New CVS Health policy will exclude drugs above cost-effectiveness threshold

CVS Health will allow self-funded insurers to exclude some drugs from coverage if the cost is too high. The policy has been met with criticism from the pharmaceutical industry, which argues CVS is demarking treatment at arbitrary values.

Specifically, the policy will enable plans to eliminate certain drugs if the cost tops $100,000 per quality-adjusted life year—the measure of disease burden that is often used in economic evaluations of medical interventions. The move comes as a renewed push to lower drug prices has swept across Washington.

CVS argues the policy could help impact drug pricing, which is left completely up to manufacturers with respect to new products.

“When it comes to the pricing of new drugs, launch prices have been steadily increasing for years and are completely left to the discretion of the manufacturer,” Troyen Brennan, MD, MPH, executive vice president and chief medical officer of CVS Health, and Surya Singh, MD, corporate vice president and head of specialty client solutions at CVS Health, wrote in a defense of the policy in Health Affairs. "… Until now, PBMs (pharmacy benefit managers) such as CVS Health have had no ability to impact the initial launch price of a drug, which is set solely by the manufacturer, seemingly without regard to the inherent value of the medication or what the payer or patient can afford.”

For self-funded insurers, or larger employers, the new option will help control the total cost of benefits. 

However, patients could see their treatment options fall and limited access to certain drugs.

While value-based pricing and care continue to gain support across the space, the new policy from CVS is “too much too soon and could hamper patients’ access to needed medicines,” wrote Robert Dubois, MD, PhD, chief science officer and executive vice president of the National Pharmaceutical Council, in a Health Affairs post critiquing the policy.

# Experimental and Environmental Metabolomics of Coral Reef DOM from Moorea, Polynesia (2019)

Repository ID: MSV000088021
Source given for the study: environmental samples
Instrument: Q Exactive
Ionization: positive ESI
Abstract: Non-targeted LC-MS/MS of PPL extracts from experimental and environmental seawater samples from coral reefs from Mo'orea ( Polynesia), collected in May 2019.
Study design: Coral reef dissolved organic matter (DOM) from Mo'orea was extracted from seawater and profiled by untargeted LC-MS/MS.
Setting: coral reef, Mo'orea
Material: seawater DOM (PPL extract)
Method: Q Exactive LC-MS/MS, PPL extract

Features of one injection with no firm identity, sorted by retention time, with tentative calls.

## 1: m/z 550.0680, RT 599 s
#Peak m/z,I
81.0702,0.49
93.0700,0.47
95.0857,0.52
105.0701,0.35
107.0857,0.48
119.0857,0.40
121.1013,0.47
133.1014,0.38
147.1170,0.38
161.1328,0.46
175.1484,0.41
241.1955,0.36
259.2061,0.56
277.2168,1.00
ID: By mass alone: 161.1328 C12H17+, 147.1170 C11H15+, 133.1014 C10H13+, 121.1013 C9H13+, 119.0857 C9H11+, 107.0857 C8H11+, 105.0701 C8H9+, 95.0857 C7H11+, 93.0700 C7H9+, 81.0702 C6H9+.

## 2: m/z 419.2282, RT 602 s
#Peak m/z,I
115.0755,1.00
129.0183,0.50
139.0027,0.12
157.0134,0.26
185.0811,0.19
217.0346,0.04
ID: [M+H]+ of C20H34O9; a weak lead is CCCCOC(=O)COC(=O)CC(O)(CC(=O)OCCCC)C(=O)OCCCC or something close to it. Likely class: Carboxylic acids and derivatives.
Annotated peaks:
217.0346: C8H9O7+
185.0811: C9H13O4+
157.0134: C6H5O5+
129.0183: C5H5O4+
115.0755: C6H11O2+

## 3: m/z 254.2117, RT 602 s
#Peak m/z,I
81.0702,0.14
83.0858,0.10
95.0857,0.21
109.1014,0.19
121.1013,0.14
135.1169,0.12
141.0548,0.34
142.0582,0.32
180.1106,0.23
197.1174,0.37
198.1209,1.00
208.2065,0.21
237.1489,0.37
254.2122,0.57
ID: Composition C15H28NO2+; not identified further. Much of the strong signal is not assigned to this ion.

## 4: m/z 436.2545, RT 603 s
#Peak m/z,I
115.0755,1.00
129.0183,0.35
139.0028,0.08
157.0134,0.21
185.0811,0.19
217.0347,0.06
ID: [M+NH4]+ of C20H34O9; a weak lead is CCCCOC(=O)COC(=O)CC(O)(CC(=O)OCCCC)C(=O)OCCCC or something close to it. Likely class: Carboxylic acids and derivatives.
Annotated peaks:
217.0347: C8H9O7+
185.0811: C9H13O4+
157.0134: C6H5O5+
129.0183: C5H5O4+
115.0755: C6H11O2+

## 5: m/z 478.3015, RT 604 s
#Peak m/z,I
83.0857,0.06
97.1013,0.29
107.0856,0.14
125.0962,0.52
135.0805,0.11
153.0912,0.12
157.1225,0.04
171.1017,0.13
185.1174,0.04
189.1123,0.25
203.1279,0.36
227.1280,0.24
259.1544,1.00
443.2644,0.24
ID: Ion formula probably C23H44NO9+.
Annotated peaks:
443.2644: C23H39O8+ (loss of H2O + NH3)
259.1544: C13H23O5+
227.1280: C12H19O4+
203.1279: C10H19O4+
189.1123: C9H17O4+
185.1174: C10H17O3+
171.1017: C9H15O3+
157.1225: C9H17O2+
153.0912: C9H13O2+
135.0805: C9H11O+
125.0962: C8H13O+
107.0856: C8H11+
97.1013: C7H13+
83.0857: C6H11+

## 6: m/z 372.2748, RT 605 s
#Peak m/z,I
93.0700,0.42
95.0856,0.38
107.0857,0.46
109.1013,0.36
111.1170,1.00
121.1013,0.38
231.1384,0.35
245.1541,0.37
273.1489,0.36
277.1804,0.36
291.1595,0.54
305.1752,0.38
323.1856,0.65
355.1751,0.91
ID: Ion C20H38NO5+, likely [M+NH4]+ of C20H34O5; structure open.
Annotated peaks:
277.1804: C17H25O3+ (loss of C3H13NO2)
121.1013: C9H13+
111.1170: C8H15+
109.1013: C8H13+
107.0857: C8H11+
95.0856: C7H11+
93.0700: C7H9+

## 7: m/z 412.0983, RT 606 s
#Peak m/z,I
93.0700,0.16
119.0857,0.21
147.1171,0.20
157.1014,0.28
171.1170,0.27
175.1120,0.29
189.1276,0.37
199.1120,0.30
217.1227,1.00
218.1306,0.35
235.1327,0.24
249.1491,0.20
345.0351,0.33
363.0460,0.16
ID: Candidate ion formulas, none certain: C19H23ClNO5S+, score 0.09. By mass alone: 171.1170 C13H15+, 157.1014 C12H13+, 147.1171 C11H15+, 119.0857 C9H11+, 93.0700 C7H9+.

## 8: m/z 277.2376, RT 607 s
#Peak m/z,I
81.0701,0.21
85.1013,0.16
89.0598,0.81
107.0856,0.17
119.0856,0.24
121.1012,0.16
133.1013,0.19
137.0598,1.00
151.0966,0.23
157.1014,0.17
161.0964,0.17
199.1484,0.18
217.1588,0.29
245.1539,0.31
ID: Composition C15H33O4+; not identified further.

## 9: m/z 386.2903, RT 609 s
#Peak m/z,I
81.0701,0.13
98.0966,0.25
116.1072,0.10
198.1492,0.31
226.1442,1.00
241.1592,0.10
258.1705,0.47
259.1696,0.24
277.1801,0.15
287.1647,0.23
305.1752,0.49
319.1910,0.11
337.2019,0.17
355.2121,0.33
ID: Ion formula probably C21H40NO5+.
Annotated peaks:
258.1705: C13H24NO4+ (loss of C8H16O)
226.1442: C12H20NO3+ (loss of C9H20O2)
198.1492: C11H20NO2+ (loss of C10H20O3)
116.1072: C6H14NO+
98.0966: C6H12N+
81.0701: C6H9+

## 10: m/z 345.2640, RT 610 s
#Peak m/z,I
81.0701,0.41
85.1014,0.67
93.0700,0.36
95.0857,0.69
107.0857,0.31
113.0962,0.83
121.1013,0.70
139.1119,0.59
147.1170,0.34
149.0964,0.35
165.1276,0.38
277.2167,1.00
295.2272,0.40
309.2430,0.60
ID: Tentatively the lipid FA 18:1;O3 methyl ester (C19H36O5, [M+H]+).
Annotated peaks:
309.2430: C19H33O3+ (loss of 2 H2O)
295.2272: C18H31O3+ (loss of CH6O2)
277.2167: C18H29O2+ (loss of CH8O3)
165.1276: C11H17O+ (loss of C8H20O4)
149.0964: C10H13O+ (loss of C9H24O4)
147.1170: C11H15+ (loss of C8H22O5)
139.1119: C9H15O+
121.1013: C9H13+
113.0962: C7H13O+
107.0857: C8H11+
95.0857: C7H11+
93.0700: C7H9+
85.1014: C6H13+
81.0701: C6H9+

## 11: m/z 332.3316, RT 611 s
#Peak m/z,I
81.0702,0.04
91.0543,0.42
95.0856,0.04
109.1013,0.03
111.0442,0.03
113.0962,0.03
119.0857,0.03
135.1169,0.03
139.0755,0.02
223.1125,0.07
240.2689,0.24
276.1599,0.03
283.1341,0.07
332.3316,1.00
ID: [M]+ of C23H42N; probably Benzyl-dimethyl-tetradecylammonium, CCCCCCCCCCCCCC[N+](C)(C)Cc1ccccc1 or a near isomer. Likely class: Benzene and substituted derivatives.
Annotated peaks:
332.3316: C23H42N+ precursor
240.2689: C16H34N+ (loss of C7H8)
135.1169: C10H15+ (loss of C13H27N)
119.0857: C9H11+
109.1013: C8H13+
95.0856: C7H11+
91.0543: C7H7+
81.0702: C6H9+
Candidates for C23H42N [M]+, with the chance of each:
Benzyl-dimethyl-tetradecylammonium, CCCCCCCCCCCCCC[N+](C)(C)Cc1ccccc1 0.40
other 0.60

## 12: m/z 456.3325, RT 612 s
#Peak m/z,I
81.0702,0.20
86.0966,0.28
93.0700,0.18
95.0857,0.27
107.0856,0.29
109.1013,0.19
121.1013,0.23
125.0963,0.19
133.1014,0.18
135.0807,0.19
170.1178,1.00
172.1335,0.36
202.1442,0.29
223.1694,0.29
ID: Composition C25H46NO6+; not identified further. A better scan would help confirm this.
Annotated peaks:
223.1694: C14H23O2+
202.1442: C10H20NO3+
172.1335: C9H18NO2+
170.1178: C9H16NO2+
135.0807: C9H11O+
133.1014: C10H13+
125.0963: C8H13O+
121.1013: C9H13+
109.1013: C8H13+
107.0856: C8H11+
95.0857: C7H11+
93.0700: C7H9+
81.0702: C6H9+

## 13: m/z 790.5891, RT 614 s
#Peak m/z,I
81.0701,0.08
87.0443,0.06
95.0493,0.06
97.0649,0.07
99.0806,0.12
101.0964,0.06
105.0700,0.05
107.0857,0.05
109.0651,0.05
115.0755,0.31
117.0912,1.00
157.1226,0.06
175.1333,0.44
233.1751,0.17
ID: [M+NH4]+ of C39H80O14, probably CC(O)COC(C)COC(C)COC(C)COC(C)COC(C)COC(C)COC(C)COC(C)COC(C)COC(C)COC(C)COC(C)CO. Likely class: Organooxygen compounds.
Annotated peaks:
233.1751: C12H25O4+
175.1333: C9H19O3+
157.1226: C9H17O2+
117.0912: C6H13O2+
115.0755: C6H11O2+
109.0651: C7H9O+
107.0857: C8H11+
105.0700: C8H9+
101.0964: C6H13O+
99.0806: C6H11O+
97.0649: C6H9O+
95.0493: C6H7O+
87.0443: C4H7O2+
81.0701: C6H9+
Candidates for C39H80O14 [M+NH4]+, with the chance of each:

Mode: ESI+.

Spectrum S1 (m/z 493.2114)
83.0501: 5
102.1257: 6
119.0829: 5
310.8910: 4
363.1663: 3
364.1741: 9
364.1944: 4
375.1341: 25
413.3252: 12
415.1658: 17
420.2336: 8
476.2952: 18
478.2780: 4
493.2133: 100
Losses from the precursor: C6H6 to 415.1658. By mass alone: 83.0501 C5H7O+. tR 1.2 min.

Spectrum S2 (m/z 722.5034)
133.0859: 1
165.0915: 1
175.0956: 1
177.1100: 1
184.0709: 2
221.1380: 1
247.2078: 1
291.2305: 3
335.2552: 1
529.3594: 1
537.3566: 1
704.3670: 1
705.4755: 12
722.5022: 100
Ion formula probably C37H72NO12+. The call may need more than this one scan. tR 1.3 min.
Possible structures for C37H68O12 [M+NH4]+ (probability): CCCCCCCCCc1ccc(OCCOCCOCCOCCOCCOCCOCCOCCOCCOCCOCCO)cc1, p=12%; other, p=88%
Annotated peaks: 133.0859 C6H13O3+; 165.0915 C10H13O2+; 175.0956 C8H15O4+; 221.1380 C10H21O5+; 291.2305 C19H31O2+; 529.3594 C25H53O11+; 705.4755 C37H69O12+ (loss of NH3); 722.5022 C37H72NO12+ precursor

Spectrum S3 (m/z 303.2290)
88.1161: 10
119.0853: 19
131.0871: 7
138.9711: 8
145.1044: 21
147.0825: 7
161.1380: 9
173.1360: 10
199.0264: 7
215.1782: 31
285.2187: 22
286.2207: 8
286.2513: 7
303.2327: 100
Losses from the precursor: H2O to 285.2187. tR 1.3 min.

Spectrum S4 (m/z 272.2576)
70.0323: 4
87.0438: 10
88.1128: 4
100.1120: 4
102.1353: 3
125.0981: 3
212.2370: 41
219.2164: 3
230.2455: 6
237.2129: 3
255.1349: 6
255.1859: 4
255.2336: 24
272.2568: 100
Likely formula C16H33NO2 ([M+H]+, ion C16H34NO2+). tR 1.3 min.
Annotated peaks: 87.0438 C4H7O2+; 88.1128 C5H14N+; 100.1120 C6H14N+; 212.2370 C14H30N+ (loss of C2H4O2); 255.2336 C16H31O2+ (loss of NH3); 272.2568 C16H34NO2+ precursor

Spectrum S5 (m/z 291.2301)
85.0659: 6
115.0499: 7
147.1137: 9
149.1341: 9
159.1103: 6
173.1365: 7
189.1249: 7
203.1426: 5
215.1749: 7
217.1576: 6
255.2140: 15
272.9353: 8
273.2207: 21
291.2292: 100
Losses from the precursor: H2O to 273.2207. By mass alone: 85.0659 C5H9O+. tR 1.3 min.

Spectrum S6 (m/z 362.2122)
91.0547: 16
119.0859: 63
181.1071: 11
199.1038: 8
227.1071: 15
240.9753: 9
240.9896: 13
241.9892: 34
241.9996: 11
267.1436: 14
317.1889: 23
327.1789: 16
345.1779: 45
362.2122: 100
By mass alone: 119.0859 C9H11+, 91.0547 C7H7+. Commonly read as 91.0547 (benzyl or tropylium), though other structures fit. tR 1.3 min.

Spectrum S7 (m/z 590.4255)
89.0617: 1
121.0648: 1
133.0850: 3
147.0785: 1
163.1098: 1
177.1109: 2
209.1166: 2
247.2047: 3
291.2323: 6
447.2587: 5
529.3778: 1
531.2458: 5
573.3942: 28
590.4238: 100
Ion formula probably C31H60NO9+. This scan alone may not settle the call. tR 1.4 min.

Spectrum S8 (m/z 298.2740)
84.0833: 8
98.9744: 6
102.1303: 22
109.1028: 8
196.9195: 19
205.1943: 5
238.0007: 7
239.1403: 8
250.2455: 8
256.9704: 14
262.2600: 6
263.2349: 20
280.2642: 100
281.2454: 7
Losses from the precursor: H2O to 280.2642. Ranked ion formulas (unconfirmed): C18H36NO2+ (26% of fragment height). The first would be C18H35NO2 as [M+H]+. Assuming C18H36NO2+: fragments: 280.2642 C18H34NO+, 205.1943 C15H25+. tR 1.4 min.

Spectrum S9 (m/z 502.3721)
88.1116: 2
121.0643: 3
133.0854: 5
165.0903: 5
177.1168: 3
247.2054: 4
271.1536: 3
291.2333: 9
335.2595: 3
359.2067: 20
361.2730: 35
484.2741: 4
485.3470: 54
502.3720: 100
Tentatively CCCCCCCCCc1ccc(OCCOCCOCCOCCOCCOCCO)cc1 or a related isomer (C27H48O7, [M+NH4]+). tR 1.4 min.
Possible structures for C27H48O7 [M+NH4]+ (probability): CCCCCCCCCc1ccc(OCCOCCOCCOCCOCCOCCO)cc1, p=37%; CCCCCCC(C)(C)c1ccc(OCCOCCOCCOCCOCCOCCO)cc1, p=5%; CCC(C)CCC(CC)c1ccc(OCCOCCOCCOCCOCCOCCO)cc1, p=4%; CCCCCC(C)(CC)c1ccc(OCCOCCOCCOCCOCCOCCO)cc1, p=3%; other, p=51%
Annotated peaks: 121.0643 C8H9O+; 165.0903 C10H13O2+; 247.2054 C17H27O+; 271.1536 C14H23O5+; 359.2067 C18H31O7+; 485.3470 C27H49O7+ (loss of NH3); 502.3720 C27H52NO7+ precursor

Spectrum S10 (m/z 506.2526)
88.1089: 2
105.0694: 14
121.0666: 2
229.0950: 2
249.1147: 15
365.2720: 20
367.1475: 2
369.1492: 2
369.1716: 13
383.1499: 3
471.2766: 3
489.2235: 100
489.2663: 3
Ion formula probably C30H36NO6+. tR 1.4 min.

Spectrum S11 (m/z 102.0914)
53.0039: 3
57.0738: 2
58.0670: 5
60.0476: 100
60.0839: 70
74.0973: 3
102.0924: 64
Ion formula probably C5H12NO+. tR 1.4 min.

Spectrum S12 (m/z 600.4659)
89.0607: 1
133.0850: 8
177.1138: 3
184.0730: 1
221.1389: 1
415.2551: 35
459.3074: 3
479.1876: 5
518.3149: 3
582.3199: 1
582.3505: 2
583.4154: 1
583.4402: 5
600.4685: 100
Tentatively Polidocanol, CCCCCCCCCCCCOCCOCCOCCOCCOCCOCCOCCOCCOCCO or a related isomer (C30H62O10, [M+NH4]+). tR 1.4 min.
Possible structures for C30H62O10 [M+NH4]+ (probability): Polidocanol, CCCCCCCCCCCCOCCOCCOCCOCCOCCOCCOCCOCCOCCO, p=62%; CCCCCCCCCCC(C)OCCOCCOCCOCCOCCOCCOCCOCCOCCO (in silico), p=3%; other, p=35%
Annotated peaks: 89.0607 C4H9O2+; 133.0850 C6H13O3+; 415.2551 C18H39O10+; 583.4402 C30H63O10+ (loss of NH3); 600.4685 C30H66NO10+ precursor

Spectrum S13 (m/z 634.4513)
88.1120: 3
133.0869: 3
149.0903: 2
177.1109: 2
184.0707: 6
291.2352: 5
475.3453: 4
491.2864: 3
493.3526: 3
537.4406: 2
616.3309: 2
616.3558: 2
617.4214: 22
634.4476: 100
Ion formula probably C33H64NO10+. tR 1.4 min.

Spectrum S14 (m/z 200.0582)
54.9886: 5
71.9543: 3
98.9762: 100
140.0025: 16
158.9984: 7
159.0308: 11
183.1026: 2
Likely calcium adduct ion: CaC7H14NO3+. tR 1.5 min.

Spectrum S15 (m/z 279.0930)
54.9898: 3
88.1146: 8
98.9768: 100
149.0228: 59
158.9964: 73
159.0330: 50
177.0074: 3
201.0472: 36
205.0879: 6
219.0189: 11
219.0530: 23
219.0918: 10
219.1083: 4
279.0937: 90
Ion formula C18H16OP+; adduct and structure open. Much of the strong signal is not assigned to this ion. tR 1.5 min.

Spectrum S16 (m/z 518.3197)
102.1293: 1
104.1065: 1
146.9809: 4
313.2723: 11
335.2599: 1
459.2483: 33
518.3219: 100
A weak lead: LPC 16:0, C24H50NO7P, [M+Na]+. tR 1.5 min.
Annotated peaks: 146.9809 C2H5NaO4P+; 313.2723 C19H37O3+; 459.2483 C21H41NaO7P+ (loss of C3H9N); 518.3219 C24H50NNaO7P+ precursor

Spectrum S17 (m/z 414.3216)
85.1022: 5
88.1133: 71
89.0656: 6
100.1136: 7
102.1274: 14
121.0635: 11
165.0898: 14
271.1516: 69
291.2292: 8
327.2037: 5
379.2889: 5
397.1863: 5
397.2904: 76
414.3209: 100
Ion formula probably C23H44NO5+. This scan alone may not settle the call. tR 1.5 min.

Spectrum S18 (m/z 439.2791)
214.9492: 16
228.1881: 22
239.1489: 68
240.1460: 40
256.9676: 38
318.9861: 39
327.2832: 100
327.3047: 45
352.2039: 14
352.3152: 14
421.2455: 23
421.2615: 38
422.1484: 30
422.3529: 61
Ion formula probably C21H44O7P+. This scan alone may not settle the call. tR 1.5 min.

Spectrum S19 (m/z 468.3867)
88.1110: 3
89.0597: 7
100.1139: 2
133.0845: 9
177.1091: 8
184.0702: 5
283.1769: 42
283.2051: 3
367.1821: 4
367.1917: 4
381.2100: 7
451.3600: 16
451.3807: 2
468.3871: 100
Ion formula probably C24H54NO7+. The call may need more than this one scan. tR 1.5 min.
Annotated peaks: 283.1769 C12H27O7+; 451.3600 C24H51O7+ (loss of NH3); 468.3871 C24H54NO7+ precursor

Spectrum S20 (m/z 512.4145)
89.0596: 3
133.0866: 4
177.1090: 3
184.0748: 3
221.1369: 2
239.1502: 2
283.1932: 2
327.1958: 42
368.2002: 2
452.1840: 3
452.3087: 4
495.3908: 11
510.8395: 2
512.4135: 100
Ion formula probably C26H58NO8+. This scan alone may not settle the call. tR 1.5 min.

The policy, "particularly in the PBM space" is not common, Dubois told HealthExec. However, another significant cost-effectiveness threshold policy was recently approved by The New York State Drug Utilization Review Board that mandates a "steep discount" to cystic fibrosis treatment in the Medicaid program.

"It's an outlier," Dubois said of CVS's policy. "If you look at the New York State Drug Utilization Review Board decision regarding whether to cover a cystic fibrosis medicine, then you can see these types of management decisions starting to occur. We need to raise thoughtful questions about the impact of these strict decisions, especially for patients, before we go too far along this path."

It is unclear how many medicines could be impacted by the option and insurers have the ability to make the choice to keep or remove coverage for affected drugs. Breakthrough drugs are also excluded. For now, the policy only applies cost-effectiveness estimates reviewed by the Institute for Clinical and Economic Review (ICER) and will likely only impact a small number of patients.

"It may be a small number today, but the question is how will it evolve?" Dubois said. "Does it evolve to incorporate not just ICER’s reviews, but other cost effectiveness reviews as well? Do other PBMs follow suit? Will employers choose this route? Just because CVS is doing this doesn’t mean everyone will be on board."

The $100,000 cut-off also lacks any nuance, according to DuBois. For example, should patients not have access to medicines with a price of $101,000, he asked? The price may not necessarily reflect value. It also doesn’t take into account how different patients react to treatments, he stated.

“Prices should reflect value, and concerns about health care spending should move us toward incentivizing high-value interventions and dis-incentivizing low-value care,” Dubois wrote. “However, the announcement from CVS, perhaps well intentioned, is too much too soon."